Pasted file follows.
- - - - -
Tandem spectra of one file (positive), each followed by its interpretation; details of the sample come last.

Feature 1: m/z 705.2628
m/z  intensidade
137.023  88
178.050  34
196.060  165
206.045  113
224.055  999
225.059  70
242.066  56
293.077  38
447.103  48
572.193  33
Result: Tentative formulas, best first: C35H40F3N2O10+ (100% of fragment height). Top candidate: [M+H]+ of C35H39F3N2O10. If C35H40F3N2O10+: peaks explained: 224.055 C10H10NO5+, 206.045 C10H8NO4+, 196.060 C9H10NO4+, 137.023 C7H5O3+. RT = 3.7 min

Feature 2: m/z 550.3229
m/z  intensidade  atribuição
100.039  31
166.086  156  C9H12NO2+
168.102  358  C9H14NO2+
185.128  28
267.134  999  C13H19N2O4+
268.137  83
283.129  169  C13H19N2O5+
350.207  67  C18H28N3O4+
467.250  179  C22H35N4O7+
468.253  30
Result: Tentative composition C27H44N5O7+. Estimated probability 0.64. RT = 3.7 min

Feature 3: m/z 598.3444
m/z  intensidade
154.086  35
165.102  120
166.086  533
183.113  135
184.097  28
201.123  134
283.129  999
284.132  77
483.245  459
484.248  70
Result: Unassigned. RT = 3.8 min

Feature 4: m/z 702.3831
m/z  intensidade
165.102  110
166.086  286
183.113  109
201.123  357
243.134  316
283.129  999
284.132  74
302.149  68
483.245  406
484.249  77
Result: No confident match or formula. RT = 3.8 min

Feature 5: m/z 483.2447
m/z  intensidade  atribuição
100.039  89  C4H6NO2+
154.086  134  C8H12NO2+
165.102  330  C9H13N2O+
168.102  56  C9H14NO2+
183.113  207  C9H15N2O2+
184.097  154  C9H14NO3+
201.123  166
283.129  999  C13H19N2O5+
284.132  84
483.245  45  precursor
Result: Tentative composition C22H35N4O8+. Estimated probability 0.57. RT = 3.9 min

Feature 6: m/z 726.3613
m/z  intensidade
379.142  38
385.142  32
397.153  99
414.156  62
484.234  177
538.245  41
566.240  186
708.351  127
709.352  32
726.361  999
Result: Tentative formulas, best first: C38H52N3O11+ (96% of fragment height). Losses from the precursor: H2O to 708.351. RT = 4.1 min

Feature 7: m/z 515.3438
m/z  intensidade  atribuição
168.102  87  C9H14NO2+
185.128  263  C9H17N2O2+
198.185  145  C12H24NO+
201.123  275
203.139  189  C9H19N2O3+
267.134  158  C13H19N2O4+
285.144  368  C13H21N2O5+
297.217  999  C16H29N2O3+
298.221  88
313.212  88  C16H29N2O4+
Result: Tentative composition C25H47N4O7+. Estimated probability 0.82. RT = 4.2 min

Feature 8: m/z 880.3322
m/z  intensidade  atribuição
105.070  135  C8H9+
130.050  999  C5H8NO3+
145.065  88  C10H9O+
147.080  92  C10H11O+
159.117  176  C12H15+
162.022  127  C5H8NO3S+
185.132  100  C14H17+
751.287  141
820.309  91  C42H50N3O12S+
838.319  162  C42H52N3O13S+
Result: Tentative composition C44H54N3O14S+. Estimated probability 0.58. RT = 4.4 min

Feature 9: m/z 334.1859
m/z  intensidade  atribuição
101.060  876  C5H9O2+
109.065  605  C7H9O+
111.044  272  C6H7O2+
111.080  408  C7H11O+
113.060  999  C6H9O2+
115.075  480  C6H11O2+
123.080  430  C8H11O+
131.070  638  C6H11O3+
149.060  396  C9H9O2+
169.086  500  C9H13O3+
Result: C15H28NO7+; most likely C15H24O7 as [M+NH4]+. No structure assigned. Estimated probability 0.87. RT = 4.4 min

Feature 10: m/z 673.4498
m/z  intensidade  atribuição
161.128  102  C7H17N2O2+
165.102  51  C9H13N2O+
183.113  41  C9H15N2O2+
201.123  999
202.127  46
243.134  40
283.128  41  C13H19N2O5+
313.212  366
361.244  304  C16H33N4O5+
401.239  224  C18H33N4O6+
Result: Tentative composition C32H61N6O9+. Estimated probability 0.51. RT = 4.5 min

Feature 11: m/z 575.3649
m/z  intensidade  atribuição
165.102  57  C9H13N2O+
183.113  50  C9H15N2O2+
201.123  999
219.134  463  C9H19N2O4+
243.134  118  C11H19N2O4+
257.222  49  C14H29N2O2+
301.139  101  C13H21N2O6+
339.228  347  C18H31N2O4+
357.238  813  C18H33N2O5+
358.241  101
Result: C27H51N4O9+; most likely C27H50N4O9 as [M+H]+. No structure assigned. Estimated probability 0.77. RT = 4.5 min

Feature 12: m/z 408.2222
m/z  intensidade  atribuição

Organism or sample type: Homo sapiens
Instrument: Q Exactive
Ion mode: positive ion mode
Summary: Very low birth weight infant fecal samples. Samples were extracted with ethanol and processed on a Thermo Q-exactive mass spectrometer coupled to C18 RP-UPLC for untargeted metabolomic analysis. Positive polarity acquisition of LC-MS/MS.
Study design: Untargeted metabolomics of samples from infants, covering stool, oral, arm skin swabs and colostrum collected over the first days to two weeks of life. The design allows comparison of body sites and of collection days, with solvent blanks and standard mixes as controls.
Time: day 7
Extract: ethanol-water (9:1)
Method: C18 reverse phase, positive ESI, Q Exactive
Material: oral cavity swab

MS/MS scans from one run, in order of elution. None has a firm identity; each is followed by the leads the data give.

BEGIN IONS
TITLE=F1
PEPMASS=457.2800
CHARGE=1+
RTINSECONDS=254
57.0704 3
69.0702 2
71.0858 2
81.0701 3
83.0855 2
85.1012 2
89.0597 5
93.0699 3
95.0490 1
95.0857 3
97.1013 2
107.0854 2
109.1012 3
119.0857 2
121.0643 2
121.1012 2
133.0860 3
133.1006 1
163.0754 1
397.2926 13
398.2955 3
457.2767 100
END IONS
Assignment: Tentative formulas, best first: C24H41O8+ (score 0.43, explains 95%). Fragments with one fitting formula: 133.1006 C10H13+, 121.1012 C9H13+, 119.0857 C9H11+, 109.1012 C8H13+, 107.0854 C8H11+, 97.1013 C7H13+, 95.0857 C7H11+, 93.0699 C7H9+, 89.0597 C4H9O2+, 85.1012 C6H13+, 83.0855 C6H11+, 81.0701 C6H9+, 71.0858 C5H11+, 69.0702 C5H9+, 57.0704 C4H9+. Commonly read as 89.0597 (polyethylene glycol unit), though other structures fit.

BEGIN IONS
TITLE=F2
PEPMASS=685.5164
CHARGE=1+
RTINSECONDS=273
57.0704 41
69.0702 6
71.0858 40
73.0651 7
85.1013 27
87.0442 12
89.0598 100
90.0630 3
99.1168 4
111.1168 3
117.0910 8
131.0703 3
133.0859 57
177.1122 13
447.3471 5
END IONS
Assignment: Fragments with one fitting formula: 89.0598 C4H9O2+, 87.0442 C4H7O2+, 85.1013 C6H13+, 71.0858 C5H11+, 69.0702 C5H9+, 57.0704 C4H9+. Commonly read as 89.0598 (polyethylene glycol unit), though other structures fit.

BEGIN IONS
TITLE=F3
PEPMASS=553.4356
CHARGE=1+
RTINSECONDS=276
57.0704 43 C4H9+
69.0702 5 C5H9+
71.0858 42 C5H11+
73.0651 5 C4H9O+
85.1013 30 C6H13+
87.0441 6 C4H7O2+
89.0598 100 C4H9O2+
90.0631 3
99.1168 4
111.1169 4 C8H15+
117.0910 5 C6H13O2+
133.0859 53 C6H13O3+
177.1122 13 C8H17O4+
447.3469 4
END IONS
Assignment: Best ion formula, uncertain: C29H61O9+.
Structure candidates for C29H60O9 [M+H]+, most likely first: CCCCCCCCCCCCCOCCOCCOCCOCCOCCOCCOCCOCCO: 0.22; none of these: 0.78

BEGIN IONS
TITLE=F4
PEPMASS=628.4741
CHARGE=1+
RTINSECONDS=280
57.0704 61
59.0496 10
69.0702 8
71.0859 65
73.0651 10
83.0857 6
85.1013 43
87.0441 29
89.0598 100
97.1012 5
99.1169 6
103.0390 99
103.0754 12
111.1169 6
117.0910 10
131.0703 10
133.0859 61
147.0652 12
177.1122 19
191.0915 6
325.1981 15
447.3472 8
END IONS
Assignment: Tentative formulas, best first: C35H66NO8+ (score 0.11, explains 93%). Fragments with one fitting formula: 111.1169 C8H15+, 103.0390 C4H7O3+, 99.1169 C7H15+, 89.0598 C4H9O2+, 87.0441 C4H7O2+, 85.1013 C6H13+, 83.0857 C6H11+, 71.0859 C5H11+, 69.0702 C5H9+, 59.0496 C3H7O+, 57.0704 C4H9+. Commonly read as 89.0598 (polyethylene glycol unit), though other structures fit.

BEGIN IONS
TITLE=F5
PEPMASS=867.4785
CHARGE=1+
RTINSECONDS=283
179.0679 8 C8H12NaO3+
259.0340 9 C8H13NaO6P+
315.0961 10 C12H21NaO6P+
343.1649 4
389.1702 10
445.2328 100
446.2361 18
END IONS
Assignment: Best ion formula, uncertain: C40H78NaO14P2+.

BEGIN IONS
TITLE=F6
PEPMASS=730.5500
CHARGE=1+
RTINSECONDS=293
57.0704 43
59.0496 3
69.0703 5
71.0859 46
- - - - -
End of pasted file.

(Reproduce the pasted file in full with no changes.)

Tandem spectra of one file (positive), each followed by its interpretation; details of the sample come last.

Feature 1: m/z 705.2628
m/z  intensidade
137.023  88
178.050  34
196.060  165
206.045  113
224.055  999
225.059  70
242.066  56
293.077  38
447.103  48
572.193  33
Result: Tentative formulas, best first: C35H40F3N2O10+ (100% of fragment height). Top candidate: [M+H]+ of C35H39F3N2O10. If C35H40F3N2O10+: peaks explained: 224.055 C10H10NO5+, 206.045 C10H8NO4+, 196.060 C9H10NO4+, 137.023 C7H5O3+. RT = 3.7 min

Feature 2: m/z 550.3229
m/z  intensidade  atribuição
100.039  31
166.086  156  C9H12NO2+
168.102  358  C9H14NO2+
185.128  28
267.134  999  C13H19N2O4+
268.137  83
283.129  169  C13H19N2O5+
350.207  67  C18H28N3O4+
467.250  179  C22H35N4O7+
468.253  30
Result: Tentative composition C27H44N5O7+. Estimated probability 0.64. RT = 3.7 min

Feature 3: m/z 598.3444
m/z  intensidade
154.086  35
165.102  120
166.086  533
183.113  135
184.097  28
201.123  134
283.129  999
284.132  77
483.245  459
484.248  70
Result: Unassigned. RT = 3.8 min

Feature 4: m/z 702.3831
m/z  intensidade
165.102  110
166.086  286
183.113  109
201.123  357
243.134  316
283.129  999
284.132  74
302.149  68
483.245  406
484.249  77
Result: No confident match or formula. RT = 3.8 min

Feature 5: m/z 483.2447
m/z  intensidade  atribuição
100.039  89  C4H6NO2+
154.086  134  C8H12NO2+
165.102  330  C9H13N2O+
168.102  56  C9H14NO2+
183.113  207  C9H15N2O2+
184.097  154  C9H14NO3+
201.123  166
283.129  999  C13H19N2O5+
284.132  84
483.245  45  precursor
Result: Tentative composition C22H35N4O8+. Estimated probability 0.57. RT = 3.9 min

Feature 6: m/z 726.3613
m/z  intensidade
379.142  38
385.142  32
397.153  99
414.156  62
484.234  177
538.245  41
566.240  186
708.351  127
709.352  32
726.361  999
Result: Tentative formulas, best first: C38H52N3O11+ (96% of fragment height). Losses from the precursor: H2O to 708.351. RT = 4.1 min

Feature 7: m/z 515.3438
m/z  intensidade  atribuição
168.102  87  C9H14NO2+
185.128  263  C9H17N2O2+
198.185  145  C12H24NO+
201.123  275
203.139  189  C9H19N2O3+
267.134  158  C13H19N2O4+
285.144  368  C13H21N2O5+
297.217  999  C16H29N2O3+
298.221  88
313.212  88  C16H29N2O4+
Result: Tentative composition C25H47N4O7+. Estimated probability 0.82. RT = 4.2 min

Feature 8: m/z 880.3322
m/z  intensidade  atribuição
105.070  135  C8H9+
130.050  999  C5H8NO3+
145.065  88  C10H9O+
147.080  92  C10H11O+
159.117  176  C12H15+
162.022  127  C5H8NO3S+
185.132  100  C14H17+
751.287  141
820.309  91  C42H50N3O12S+
838.319  162  C42H52N3O13S+
Result: Tentative composition C44H54N3O14S+. Estimated probability 0.58. RT = 4.4 min

Feature 9: m/z 334.1859
m/z  intensidade  atribuição
101.060  876  C5H9O2+
109.065  605  C7H9O+
111.044  272  C6H7O2+
111.080  408  C7H11O+
113.060  999  C6H9O2+
115.075  480  C6H11O2+
123.080  430  C8H11O+
131.070  638  C6H11O3+
149.060  396  C9H9O2+
169.086  500  C9H13O3+
Result: C15H28NO7+; most likely C15H24O7 as [M+NH4]+. No structure assigned. Estimated probability 0.87. RT = 4.4 min

Feature 10: m/z 673.4498
m/z  intensidade  atribuição
161.128  102  C7H17N2O2+
165.102  51  C9H13N2O+
183.113  41  C9H15N2O2+
201.123  999
202.127  46
243.134  40
283.128  41  C13H19N2O5+
313.212  366
361.244  304  C16H33N4O5+
401.239  224  C18H33N4O6+
Result: Tentative composition C32H61N6O9+. Estimated probability 0.51. RT = 4.5 min

Feature 11: m/z 575.3649
m/z  intensidade  atribuição
165.102  57  C9H13N2O+
183.113  50  C9H15N2O2+
201.123  999
219.134  463  C9H19N2O4+
243.134  118  C11H19N2O4+
257.222  49  C14H29N2O2+
301.139  101  C13H21N2O6+
339.228  347  C18H31N2O4+
357.238  813  C18H33N2O5+
358.241  101
Result: C27H51N4O9+; most likely C27H50N4O9 as [M+H]+. No structure assigned. Estimated probability 0.77. RT = 4.5 min

Feature 12: m/z 408.2222
m/z  intensidade  atribuição

Organism or sample type: Homo sapiens
Instrument: Q Exactive
Ion mode: positive ion mode
Summary: Very low birth weight infant fecal samples. Samples were extracted with ethanol and processed on a Thermo Q-exactive mass spectrometer coupled to C18 RP-UPLC for untargeted metabolomic analysis. Positive polarity acquisition of LC-MS/MS.
Study design: Untargeted metabolomics of samples from infants, covering stool, oral, arm skin swabs and colostrum collected over the first days to two weeks of life. The design allows comparison of body sites and of collection days, with solvent blanks and standard mixes as controls.
Time: day 7
Extract: ethanol-water (9:1)
Method: C18 reverse phase, positive ESI, Q Exactive
Material: oral cavity swab

MS/MS scans from one run, in order of elution. None has a firm identity; each is followed by the leads the data give.

BEGIN IONS
TITLE=F1
PEPMASS=457.2800
CHARGE=1+
RTINSECONDS=254
57.0704 3
69.0702 2
71.0858 2
81.0701 3
83.0855 2
85.1012 2
89.0597 5
93.0699 3
95.0490 1
95.0857 3
97.1013 2
107.0854 2
109.1012 3
119.0857 2
121.0643 2
121.1012 2
133.0860 3
133.1006 1
163.0754 1
397.2926 13
398.2955 3
457.2767 100
END IONS
Assignment: Tentative formulas, best first: C24H41O8+ (score 0.43, explains 95%). Fragments with one fitting formula: 133.1006 C10H13+, 121.1012 C9H13+, 119.0857 C9H11+, 109.1012 C8H13+, 107.0854 C8H11+, 97.1013 C7H13+, 95.0857 C7H11+, 93.0699 C7H9+, 89.0597 C4H9O2+, 85.1012 C6H13+, 83.0855 C6H11+, 81.0701 C6H9+, 71.0858 C5H11+, 69.0702 C5H9+, 57.0704 C4H9+. Commonly read as 89.0597 (polyethylene glycol unit), though other structures fit.

BEGIN IONS
TITLE=F2
PEPMASS=685.5164
CHARGE=1+
RTINSECONDS=273
57.0704 41
69.0702 6
71.0858 40
73.0651 7
85.1013 27
87.0442 12
89.0598 100
90.0630 3
99.1168 4
111.1168 3
117.0910 8
131.0703 3
133.0859 57
177.1122 13
447.3471 5
END IONS
Assignment: Fragments with one fitting formula: 89.0598 C4H9O2+, 87.0442 C4H7O2+, 85.1013 C6H13+, 71.0858 C5H11+, 69.0702 C5H9+, 57.0704 C4H9+. Commonly read as 89.0598 (polyethylene glycol unit), though other structures fit.

BEGIN IONS
TITLE=F3
PEPMASS=553.4356
CHARGE=1+
RTINSECONDS=276
57.0704 43 C4H9+
69.0702 5 C5H9+
71.0858 42 C5H11+
73.0651 5 C4H9O+
85.1013 30 C6H13+
87.0441 6 C4H7O2+
89.0598 100 C4H9O2+
90.0631 3
99.1168 4
111.1169 4 C8H15+
117.0910 5 C6H13O2+
133.0859 53 C6H13O3+
177.1122 13 C8H17O4+
447.3469 4
END IONS
Assignment: Best ion formula, uncertain: C29H61O9+.
Structure candidates for C29H60O9 [M+H]+, most likely first: CCCCCCCCCCCCCOCCOCCOCCOCCOCCOCCOCCOCCO: 0.22; none of these: 0.78

BEGIN IONS
TITLE=F4
PEPMASS=628.4741
CHARGE=1+
RTINSECONDS=280
57.0704 61
59.0496 10
69.0702 8
71.0859 65
73.0651 10
83.0857 6
85.1013 43
87.0441 29
89.0598 100
97.1012 5
99.1169 6
103.0390 99
103.0754 12
111.1169 6
117.0910 10
131.0703 10
133.0859 61
147.0652 12
177.1122 19
191.0915 6
325.1981 15
447.3472 8
END IONS
Assignment: Tentative formulas, best first: C35H66NO8+ (score 0.11, explains 93%). Fragments with one fitting formula: 111.1169 C8H15+, 103.0390 C4H7O3+, 99.1169 C7H15+, 89.0598 C4H9O2+, 87.0441 C4H7O2+, 85.1013 C6H13+, 83.0857 C6H11+, 71.0859 C5H11+, 69.0702 C5H9+, 59.0496 C3H7O+, 57.0704 C4H9+. Commonly read as 89.0598 (polyethylene glycol unit), though other structures fit.

BEGIN IONS
TITLE=F5
PEPMASS=867.4785
CHARGE=1+
RTINSECONDS=283
179.0679 8 C8H12NaO3+
259.0340 9 C8H13NaO6P+
315.0961 10 C12H21NaO6P+
343.1649 4
389.1702 10
445.2328 100
446.2361 18
END IONS
Assignment: Best ion formula, uncertain: C40H78NaO14P2+.

BEGIN IONS
TITLE=F6
PEPMASS=730.5500
CHARGE=1+
RTINSECONDS=293
57.0704 43
59.0496 3
69.0703 5
71.0859 46